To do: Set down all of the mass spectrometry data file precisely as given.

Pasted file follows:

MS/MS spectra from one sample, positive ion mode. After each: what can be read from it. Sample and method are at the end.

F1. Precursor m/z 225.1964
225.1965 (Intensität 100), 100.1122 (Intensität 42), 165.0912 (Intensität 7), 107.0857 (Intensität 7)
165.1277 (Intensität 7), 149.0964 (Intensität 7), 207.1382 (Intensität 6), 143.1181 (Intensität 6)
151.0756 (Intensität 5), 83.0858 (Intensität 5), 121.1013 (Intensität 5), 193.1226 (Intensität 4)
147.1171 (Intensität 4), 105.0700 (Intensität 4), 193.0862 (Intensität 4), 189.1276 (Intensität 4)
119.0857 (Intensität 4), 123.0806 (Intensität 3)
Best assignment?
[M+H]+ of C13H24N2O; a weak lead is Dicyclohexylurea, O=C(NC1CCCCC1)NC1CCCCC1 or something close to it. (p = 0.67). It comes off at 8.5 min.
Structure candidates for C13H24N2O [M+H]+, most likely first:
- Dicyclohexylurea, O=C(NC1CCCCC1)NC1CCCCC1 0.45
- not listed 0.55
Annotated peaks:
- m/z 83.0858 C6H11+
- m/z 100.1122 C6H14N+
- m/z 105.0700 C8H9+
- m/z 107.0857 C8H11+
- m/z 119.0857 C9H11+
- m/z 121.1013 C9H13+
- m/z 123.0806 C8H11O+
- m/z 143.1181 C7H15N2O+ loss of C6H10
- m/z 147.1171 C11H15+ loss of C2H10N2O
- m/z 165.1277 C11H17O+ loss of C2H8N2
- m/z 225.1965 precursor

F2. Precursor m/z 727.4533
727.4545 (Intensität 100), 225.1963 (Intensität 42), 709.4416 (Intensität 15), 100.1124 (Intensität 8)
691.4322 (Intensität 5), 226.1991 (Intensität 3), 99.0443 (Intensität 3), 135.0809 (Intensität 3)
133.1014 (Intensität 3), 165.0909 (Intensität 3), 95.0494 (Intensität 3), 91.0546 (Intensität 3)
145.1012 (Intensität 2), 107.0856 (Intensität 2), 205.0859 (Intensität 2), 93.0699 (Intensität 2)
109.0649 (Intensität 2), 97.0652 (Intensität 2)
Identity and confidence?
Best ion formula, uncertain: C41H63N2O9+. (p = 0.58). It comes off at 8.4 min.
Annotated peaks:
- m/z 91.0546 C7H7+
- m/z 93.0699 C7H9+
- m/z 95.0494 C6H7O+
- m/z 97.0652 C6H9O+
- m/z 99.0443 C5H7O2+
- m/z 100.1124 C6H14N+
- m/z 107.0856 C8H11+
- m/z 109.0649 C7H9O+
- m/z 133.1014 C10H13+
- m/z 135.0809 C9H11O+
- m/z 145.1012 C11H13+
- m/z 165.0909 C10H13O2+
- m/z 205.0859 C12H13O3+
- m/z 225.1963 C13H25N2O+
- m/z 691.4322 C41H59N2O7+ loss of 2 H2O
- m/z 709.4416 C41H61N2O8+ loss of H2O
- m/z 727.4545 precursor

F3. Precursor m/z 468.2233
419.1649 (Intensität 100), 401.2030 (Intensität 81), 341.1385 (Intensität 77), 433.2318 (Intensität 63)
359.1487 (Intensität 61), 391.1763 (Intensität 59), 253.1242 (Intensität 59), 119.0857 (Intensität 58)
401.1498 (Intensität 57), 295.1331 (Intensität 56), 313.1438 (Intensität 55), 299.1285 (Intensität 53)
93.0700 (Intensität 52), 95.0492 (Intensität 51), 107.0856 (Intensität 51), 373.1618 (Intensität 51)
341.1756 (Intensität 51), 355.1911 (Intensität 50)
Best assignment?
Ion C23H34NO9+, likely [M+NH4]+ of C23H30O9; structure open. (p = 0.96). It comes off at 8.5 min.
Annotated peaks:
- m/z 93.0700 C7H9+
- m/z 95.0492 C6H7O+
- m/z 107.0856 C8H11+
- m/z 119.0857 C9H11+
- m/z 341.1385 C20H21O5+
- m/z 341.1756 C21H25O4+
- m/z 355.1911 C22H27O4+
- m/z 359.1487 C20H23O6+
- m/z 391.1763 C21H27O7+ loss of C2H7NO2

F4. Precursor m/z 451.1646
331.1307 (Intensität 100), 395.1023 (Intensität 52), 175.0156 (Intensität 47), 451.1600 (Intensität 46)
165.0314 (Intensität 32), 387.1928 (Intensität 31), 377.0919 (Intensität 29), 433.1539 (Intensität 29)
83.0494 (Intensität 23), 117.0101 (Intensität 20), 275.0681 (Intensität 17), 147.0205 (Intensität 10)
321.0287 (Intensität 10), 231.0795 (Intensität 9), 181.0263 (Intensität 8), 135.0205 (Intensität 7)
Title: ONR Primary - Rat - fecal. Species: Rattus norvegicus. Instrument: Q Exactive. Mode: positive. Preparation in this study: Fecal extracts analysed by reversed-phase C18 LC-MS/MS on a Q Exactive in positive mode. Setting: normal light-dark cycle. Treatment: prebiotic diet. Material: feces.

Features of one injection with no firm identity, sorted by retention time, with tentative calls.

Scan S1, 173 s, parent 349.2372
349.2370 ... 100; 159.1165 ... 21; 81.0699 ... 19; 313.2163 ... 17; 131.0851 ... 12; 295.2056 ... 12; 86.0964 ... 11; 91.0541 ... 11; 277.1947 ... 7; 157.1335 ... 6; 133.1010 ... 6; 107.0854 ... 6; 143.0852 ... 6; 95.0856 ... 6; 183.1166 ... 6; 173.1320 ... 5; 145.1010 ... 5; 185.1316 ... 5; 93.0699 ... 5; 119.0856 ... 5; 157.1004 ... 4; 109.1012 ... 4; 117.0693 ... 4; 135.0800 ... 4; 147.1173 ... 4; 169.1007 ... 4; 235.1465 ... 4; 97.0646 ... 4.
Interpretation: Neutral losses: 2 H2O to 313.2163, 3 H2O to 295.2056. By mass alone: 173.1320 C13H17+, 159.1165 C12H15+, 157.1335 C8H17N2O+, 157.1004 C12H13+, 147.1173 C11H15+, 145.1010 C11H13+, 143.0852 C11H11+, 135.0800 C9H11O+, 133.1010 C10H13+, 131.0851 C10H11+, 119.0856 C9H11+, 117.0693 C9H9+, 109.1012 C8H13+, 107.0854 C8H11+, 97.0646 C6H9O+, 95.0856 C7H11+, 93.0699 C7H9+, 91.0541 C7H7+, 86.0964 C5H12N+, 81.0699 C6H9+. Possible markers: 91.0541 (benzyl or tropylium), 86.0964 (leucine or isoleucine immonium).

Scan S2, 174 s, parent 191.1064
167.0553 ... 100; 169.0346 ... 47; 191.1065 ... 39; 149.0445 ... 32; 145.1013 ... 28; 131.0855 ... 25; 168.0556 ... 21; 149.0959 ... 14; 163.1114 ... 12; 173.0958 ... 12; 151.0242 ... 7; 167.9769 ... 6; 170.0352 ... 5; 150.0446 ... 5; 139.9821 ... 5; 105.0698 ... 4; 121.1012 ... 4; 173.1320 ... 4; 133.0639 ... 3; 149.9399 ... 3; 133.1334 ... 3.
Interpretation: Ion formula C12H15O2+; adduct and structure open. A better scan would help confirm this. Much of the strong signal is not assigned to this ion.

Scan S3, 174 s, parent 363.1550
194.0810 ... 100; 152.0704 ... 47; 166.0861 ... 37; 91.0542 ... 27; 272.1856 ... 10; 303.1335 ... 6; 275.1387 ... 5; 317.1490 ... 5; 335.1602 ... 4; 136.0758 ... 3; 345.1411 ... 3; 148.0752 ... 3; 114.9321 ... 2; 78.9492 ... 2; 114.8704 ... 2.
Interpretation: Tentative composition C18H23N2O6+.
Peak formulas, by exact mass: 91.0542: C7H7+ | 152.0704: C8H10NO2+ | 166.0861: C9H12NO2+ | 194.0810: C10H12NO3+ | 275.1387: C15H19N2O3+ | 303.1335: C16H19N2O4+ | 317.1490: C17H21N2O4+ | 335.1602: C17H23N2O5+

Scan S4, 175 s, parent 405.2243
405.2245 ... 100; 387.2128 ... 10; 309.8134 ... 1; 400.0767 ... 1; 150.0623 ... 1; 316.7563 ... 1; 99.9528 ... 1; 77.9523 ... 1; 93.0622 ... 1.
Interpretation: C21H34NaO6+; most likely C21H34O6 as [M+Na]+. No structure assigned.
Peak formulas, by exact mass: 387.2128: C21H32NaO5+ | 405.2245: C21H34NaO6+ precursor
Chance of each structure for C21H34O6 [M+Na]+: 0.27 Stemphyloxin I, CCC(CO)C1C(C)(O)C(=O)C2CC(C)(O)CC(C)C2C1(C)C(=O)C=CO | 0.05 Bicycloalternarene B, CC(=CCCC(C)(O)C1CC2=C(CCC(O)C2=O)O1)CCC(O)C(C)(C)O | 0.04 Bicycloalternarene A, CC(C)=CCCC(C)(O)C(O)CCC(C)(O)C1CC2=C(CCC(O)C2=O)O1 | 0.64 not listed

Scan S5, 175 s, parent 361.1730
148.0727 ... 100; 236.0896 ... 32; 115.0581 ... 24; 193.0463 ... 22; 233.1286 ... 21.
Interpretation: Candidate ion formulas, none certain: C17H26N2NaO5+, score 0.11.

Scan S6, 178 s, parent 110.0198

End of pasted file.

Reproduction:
MS/MS spectra from one sample, positive ion mode. After each: what can be read from it. Sample and method are at the end.

F1. Precursor m/z 225.1964
225.1965 (Intensität 100), 100.1122 (Intensität 42), 165.0912 (Intensität 7), 107.0857 (Intensität 7)
165.1277 (Intensität 7), 149.0964 (Intensität 7), 207.1382 (Intensität 6), 143.1181 (Intensität 6)
151.0756 (Intensität 5), 83.0858 (Intensität 5), 121.1013 (Intensität 5), 193.1226 (Intensität 4)
147.1171 (Intensität 4), 105.0700 (Intensität 4), 193.0862 (Intensität 4), 189.1276 (Intensität 4)
119.0857 (Intensität 4), 123.0806 (Intensität 3)
Best assignment?
[M+H]+ of C13H24N2O; a weak lead is Dicyclohexylurea, O=C(NC1CCCCC1)NC1CCCCC1 or something close to it. (p = 0.67). It comes off at 8.5 min.
Structure candidates for C13H24N2O [M+H]+, most likely first:
- Dicyclohexylurea, O=C(NC1CCCCC1)NC1CCCCC1 0.45
- not listed 0.55
Annotated peaks:
- m/z 83.0858 C6H11+
- m/z 100.1122 C6H14N+
- m/z 105.0700 C8H9+
- m/z 107.0857 C8H11+
- m/z 119.0857 C9H11+
- m/z 121.1013 C9H13+
- m/z 123.0806 C8H11O+
- m/z 143.1181 C7H15N2O+ loss of C6H10
- m/z 147.1171 C11H15+ loss of C2H10N2O
- m/z 165.1277 C11H17O+ loss of C2H8N2
- m/z 225.1965 precursor

F2. Precursor m/z 727.4533
727.4545 (Intensität 100), 225.1963 (Intensität 42), 709.4416 (Intensität 15), 100.1124 (Intensität 8)
691.4322 (Intensität 5), 226.1991 (Intensität 3), 99.0443 (Intensität 3), 135.0809 (Intensität 3)
133.1014 (Intensität 3), 165.0909 (Intensität 3), 95.0494 (Intensität 3), 91.0546 (Intensität 3)
145.1012 (Intensität 2), 107.0856 (Intensität 2), 205.0859 (Intensität 2), 93.0699 (Intensität 2)
109.0649 (Intensität 2), 97.0652 (Intensität 2)
Identity and confidence?
Best ion formula, uncertain: C41H63N2O9+. (p = 0.58). It comes off at 8.4 min.
Annotated peaks:
- m/z 91.0546 C7H7+
- m/z 93.0699 C7H9+
- m/z 95.0494 C6H7O+
- m/z 97.0652 C6H9O+
- m/z 99.0443 C5H7O2+
- m/z 100.1124 C6H14N+
- m/z 107.0856 C8H11+
- m/z 109.0649 C7H9O+
- m/z 133.1014 C10H13+
- m/z 135.0809 C9H11O+
- m/z 145.1012 C11H13+
- m/z 165.0909 C10H13O2+
- m/z 205.0859 C12H13O3+
- m/z 225.1963 C13H25N2O+
- m/z 691.4322 C41H59N2O7+ loss of 2 H2O
- m/z 709.4416 C41H61N2O8+ loss of H2O
- m/z 727.4545 precursor

F3. Precursor m/z 468.2233
419.1649 (Intensität 100), 401.2030 (Intensität 81), 341.1385 (Intensität 77), 433.2318 (Intensität 63)
359.1487 (Intensität 61), 391.1763 (Intensität 59), 253.1242 (Intensität 59), 119.0857 (Intensität 58)
401.1498 (Intensität 57), 295.1331 (Intensität 56), 313.1438 (Intensität 55), 299.1285 (Intensität 53)
93.0700 (Intensität 52), 95.0492 (Intensität 51), 107.0856 (Intensität 51), 373.1618 (Intensität 51)
341.1756 (Intensität 51), 355.1911 (Intensität 50)
Best assignment?
Ion C23H34NO9+, likely [M+NH4]+ of C23H30O9; structure open. (p = 0.96). It comes off at 8.5 min.
Annotated peaks:
- m/z 93.0700 C7H9+
- m/z 95.0492 C6H7O+
- m/z 107.0856 C8H11+
- m/z 119.0857 C9H11+
- m/z 341.1385 C20H21O5+
- m/z 341.1756 C21H25O4+
- m/z 355.1911 C22H27O4+
- m/z 359.1487 C20H23O6+
- m/z 391.1763 C21H27O7+ loss of C2H7NO2

F4. Precursor m/z 451.1646
331.1307 (Intensität 100), 395.1023 (Intensität 52), 175.0156 (Intensität 47), 451.1600 (Intensität 46)
165.0314 (Intensität 32), 387.1928 (Intensität 31), 377.0919 (Intensität 29), 433.1539 (Intensität 29)
83.0494 (Intensität 23), 117.0101 (Intensität 20), 275.0681 (Intensität 17), 147.0205 (Intensität 10)
321.0287 (Intensität 10), 231.0795 (Intensität 9), 181.0263 (Intensität 8), 135.0205 (Intensität 7)
Title: ONR Primary - Rat - fecal. Species: Rattus norvegicus. Instrument: Q Exactive. Mode: positive. Preparation in this study: Fecal extracts analysed by reversed-phase C18 LC-MS/MS on a Q Exactive in positive mode. Setting: normal light-dark cycle. Treatment: prebiotic diet. Material: feces.

Features of one injection with no firm identity, sorted by retention time, with tentative calls.

Scan S1, 173 s, parent 349.2372
349.2370 ... 100; 159.1165 ... 21; 81.0699 ... 19; 313.2163 ... 17; 131.0851 ... 12; 295.2056 ... 12; 86.0964 ... 11; 91.0541 ... 11; 277.1947 ... 7; 157.1335 ... 6; 133.1010 ... 6; 107.0854 ... 6; 143.0852 ... 6; 95.0856 ... 6; 183.1166 ... 6; 173.1320 ... 5; 145.1010 ... 5; 185.1316 ... 5; 93.0699 ... 5; 119.0856 ... 5; 157.1004 ... 4; 109.1012 ... 4; 117.0693 ... 4; 135.0800 ... 4; 147.1173 ... 4; 169.1007 ... 4; 235.1465 ... 4; 97.0646 ... 4.
Interpretation: Neutral losses: 2 H2O to 313.2163, 3 H2O to 295.2056. By mass alone: 173.1320 C13H17+, 159.1165 C12H15+, 157.1335 C8H17N2O+, 157.1004 C12H13+, 147.1173 C11H15+, 145.1010 C11H13+, 143.0852 C11H11+, 135.0800 C9H11O+, 133.1010 C10H13+, 131.0851 C10H11+, 119.0856 C9H11+, 117.0693 C9H9+, 109.1012 C8H13+, 107.0854 C8H11+, 97.0646 C6H9O+, 95.0856 C7H11+, 93.0699 C7H9+, 91.0541 C7H7+, 86.0964 C5H12N+, 81.0699 C6H9+. Possible markers: 91.0541 (benzyl or tropylium), 86.0964 (leucine or isoleucine immonium).

Scan S2, 174 s, parent 191.1064
167.0553 ... 100; 169.0346 ... 47; 191.1065 ... 39; 149.0445 ... 32; 145.1013 ... 28; 131.0855 ... 25; 168.0556 ... 21; 149.0959 ... 14; 163.1114 ... 12; 173.0958 ... 12; 151.0242 ... 7; 167.9769 ... 6; 170.0352 ... 5; 150.0446 ... 5; 139.9821 ... 5; 105.0698 ... 4; 121.1012 ... 4; 173.1320 ... 4; 133.0639 ... 3; 149.9399 ... 3; 133.1334 ... 3.
Interpretation: Ion formula C12H15O2+; adduct and structure open. A better scan would help confirm this. Much of the strong signal is not assigned to this ion.

Scan S3, 174 s, parent 363.1550
194.0810 ... 100; 152.0704 ... 47; 166.0861 ... 37; 91.0542 ... 27; 272.1856 ... 10; 303.1335 ... 6; 275.1387 ... 5; 317.1490 ... 5; 335.1602 ... 4; 136.0758 ... 3; 345.1411 ... 3; 148.0752 ... 3; 114.9321 ... 2; 78.9492 ... 2; 114.8704 ... 2.
Interpretation: Tentative composition C18H23N2O6+.
Peak formulas, by exact mass: 91.0542: C7H7+ | 152.0704: C8H10NO2+ | 166.0861: C9H12NO2+ | 194.0810: C10H12NO3+ | 275.1387: C15H19N2O3+ | 303.1335: C16H19N2O4+ | 317.1490: C17H21N2O4+ | 335.1602: C17H23N2O5+

Scan S4, 175 s, parent 405.2243
405.2245 ... 100; 387.2128 ... 10; 309.8134 ... 1; 400.0767 ... 1; 150.0623 ... 1; 316.7563 ... 1; 99.9528 ... 1; 77.9523 ... 1; 93.0622 ... 1.
Interpretation: C21H34NaO6+; most likely C21H34O6 as [M+Na]+. No structure assigned.
Peak formulas, by exact mass: 387.2128: C21H32NaO5+ | 405.2245: C21H34NaO6+ precursor
Chance of each structure for C21H34O6 [M+Na]+: 0.27 Stemphyloxin I, CCC(CO)C1C(C)(O)C(=O)C2CC(C)(O)CC(C)C2C1(C)C(=O)C=CO | 0.05 Bicycloalternarene B, CC(=CCCC(C)(O)C1CC2=C(CCC(O)C2=O)O1)CCC(O)C(C)(C)O | 0.04 Bicycloalternarene A, CC(C)=CCCC(C)(O)C(O)CCC(C)(O)C1CC2=C(CCC(O)C2=O)O1 | 0.64 not listed

Scan S5, 175 s, parent 361.1730
148.0727 ... 100; 236.0896 ... 32; 115.0581 ... 24; 193.0463 ... 22; 233.1286 ... 21.
Interpretation: Candidate ion formulas, none certain: C17H26N2NaO5+, score 0.11.

Scan S6, 178 s, parent 110.0198